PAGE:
09 July 2007

What Are Your Musical Pet Peeves?

Andrew and I are just back from an excellent trip to Maine, and for the first time in the history of our travels together, we didn't hit any traffic coming back into New York. It was amazing. We made it all the way home in less than five hours, which is sometimes how long it seems to take to go from Brooklyn to Manhattan.

But even with the Traffic Spirits on our side, we still had plenty of time to listen to music. At one point, the radio hit us with Madonna's "True Blue," and Andrew quickly revolted. You see, that particular ditty is on his list of permanently forbidden car songs. (Other banned titles include Rihanna's "Umbrella," Avril Lavigne's apparently plagiarized "Girlfriend," and T-Pain's "Buy You a Drank (Shawty Snappin').")



Andrew finds "True Blue" to be, and I quote, "insipid."

I just asked him to clarify what he means. Glancing up from his laptop--and looking quite dashing in a blue t-shirt and some shorts recently purchased at a Banana Republic outlet store--he says, "Musically, it's a boring chord structure that never goes anywhere. It's like substandrard fifties music. And lyrically, it's pedestrian. That would be a nice way to put it."

Now while I find "True Blue" to be a charming, inoffensive early draft of the girl-group homage Madonna would later perfect with "Cherish," I can take Andrew's point. This song is not the deepest puddle on the sidewalk.

More damning for "True Blue" (in Andrew's case) is the fact that it embodies two of his musical pet peeves. Not only does it have a music track that is endlessly repetitive, but it also features the lyric "your heart fits me like a glove." For Andrew, saying something "fits like a glove" is forced and phony. That's like how I feel about the "shelf/self" rhyme.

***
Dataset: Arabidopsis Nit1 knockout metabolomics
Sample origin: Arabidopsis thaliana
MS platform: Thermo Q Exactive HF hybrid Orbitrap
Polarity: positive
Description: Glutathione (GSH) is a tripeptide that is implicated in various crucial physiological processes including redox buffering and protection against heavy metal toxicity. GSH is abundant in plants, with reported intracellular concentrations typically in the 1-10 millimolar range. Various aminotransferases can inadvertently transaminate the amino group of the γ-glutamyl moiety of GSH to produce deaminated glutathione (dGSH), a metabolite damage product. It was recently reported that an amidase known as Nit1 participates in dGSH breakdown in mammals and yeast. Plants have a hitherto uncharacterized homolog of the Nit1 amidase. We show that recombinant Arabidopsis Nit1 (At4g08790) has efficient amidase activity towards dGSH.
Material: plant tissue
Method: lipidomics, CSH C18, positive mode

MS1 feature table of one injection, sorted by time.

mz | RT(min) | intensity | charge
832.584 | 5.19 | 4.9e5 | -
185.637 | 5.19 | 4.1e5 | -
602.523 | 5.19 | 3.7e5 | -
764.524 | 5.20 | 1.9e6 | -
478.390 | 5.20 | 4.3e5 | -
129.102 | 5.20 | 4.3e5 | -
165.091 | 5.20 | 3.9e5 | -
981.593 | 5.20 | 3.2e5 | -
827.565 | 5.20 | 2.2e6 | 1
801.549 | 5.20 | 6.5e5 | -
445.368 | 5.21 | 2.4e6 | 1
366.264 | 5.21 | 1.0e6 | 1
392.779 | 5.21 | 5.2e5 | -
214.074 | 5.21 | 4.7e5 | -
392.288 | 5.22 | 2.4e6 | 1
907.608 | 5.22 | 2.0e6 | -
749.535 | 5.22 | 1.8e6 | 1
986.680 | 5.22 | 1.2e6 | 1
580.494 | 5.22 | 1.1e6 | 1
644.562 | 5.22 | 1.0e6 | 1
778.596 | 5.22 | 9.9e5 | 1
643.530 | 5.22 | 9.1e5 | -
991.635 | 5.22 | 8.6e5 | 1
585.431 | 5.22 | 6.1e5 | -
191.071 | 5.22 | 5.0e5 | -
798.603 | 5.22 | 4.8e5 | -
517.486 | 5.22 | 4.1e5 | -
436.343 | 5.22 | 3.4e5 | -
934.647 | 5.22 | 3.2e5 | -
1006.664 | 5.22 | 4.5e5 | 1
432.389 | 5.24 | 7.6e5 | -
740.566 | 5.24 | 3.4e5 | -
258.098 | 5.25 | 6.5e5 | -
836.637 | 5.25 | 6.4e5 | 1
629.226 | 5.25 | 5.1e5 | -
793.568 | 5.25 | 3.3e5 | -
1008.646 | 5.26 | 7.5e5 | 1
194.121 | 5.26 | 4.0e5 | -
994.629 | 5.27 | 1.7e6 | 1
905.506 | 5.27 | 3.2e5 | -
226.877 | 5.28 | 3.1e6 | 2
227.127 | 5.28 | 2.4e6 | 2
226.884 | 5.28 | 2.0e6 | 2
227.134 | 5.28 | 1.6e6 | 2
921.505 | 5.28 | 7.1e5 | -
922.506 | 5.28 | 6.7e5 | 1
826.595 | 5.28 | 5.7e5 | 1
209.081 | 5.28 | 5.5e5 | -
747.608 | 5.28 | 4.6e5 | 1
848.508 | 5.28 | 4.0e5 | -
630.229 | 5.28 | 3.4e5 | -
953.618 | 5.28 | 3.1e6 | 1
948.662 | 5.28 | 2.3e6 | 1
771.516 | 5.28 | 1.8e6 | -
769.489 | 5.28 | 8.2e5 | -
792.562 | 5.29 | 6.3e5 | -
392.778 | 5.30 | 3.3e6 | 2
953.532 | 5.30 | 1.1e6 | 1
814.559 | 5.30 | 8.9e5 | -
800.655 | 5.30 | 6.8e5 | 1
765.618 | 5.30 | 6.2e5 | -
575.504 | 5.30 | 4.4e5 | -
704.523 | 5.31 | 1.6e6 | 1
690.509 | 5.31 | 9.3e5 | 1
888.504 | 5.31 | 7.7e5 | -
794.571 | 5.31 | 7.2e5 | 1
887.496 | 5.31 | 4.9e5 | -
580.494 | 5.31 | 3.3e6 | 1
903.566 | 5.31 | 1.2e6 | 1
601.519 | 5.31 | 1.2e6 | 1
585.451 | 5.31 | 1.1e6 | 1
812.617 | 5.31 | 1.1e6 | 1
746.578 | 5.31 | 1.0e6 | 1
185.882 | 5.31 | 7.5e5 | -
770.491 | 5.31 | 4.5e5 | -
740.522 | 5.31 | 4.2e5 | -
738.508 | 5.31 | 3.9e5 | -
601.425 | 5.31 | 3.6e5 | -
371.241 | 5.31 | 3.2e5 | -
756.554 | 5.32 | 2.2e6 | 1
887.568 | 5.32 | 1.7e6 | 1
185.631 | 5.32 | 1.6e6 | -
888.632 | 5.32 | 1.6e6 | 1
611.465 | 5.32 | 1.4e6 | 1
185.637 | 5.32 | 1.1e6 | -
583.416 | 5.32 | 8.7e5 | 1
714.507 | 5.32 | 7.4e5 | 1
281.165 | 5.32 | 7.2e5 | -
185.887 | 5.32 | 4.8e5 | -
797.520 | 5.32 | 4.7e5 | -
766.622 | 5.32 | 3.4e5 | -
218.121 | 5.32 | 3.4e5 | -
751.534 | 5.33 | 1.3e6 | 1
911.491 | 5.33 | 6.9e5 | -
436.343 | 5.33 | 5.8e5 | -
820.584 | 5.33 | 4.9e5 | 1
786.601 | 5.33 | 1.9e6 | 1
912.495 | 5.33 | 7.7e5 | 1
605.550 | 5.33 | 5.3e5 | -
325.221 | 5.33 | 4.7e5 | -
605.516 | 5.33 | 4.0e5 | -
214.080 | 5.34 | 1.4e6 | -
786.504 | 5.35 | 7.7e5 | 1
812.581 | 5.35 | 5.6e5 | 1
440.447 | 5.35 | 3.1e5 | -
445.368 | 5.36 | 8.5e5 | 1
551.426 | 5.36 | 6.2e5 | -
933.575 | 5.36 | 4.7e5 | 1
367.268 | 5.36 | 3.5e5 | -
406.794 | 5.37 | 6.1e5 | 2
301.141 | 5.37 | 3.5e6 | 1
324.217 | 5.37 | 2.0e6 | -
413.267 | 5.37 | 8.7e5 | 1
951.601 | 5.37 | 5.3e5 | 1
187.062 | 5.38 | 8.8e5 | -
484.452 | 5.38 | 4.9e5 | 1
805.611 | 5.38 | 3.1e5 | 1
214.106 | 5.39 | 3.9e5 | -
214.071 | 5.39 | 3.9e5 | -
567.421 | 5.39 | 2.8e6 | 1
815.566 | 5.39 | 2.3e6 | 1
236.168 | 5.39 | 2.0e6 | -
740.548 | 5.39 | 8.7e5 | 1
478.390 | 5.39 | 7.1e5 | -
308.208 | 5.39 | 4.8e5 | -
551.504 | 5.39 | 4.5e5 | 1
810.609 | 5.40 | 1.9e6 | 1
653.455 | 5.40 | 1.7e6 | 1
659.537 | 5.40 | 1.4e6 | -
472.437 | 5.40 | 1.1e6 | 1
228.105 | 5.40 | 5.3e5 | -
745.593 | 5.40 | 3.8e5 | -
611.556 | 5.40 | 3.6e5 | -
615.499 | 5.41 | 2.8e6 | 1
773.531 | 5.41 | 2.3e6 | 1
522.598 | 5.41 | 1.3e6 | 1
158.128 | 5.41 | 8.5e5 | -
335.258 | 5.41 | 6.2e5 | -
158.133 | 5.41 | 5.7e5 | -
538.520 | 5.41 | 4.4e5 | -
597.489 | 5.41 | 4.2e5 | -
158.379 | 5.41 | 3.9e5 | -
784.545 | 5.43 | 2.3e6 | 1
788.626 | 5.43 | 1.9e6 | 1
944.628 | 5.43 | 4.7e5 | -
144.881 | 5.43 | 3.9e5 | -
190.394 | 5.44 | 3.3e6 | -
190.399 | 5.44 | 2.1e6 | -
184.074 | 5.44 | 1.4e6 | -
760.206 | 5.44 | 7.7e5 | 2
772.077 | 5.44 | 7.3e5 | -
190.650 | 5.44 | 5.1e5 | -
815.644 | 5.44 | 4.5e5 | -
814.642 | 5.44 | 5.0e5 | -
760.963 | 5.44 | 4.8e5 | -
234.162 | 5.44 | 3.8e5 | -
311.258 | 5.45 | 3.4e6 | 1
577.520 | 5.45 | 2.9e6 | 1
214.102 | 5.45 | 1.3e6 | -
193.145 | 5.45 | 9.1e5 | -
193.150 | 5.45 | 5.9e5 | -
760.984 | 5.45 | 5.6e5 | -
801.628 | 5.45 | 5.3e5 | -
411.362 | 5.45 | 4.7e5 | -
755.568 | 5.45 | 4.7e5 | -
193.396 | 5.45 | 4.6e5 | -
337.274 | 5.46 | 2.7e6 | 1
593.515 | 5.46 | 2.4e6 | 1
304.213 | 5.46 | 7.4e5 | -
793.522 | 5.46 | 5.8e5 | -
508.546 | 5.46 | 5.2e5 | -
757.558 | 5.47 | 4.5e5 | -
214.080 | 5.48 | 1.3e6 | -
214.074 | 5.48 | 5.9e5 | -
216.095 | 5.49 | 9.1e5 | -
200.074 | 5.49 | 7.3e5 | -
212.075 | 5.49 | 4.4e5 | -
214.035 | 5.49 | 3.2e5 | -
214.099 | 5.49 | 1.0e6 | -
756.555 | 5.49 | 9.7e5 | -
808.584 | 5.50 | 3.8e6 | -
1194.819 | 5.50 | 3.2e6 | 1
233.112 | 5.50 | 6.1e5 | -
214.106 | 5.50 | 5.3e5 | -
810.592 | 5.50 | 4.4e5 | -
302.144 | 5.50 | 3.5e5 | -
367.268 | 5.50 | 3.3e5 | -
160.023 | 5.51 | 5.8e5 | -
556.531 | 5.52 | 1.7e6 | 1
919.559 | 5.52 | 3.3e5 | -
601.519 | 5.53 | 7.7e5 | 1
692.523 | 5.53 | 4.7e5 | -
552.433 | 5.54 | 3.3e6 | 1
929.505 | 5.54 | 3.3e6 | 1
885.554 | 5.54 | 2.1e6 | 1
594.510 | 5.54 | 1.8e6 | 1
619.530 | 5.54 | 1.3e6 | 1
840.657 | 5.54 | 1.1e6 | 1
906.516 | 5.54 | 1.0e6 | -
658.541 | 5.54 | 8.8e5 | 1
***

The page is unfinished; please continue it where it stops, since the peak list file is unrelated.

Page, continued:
I'm interested to know: Which songs have no chance with you? What are your musical pet peeves? Are there any elements of songwriting that make you want to ball your fists in fury?

If so, don't let that rage fester inside. We here at "I Totally Hear That" want to help you work through it

As for me... well, I just mentioned how much I hate the "shelf/self" thing. And I really, really hate overuse of the vocoder. It's cool on Cher's "Believe," but it's egregious on almost everything else. Case in point? The aforementioned "Buy You a Drank."

See there? By letting out my anger, I found another link with Andrew. We both hate that damn "Shawty Snappin'" song. Amazing!

Truth brings connection, people! Truth brings connection!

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9 Comments:

At 12:06 PM, Blogger Liz said...

Well, ok, I'll be the first to rant. Being a writer, my musical pet peeve is "street slang" "ebonics" or whatever you want to call "Hella Good" and "Buy You a Drank." I know we've got some cultural things going on with this one, so I find it less annoying in rap music. But Gwen Stefani? You grew up in Orange County. Not exactly a ghetto, and "hella" is generally northern california slang.

I think the root of this annoyance for me is that it's a lack of lyrical creativity - but it generally annoys me in dancey/pop songs which aren't really known for their depth.

 
At 4:10 PM, Blogger megc said...

One of my musical pet peeves is bad intonation from the lead singer. Beth Orton, I'm talking to you.

 
At 5:12 PM, Anonymous Diana M said...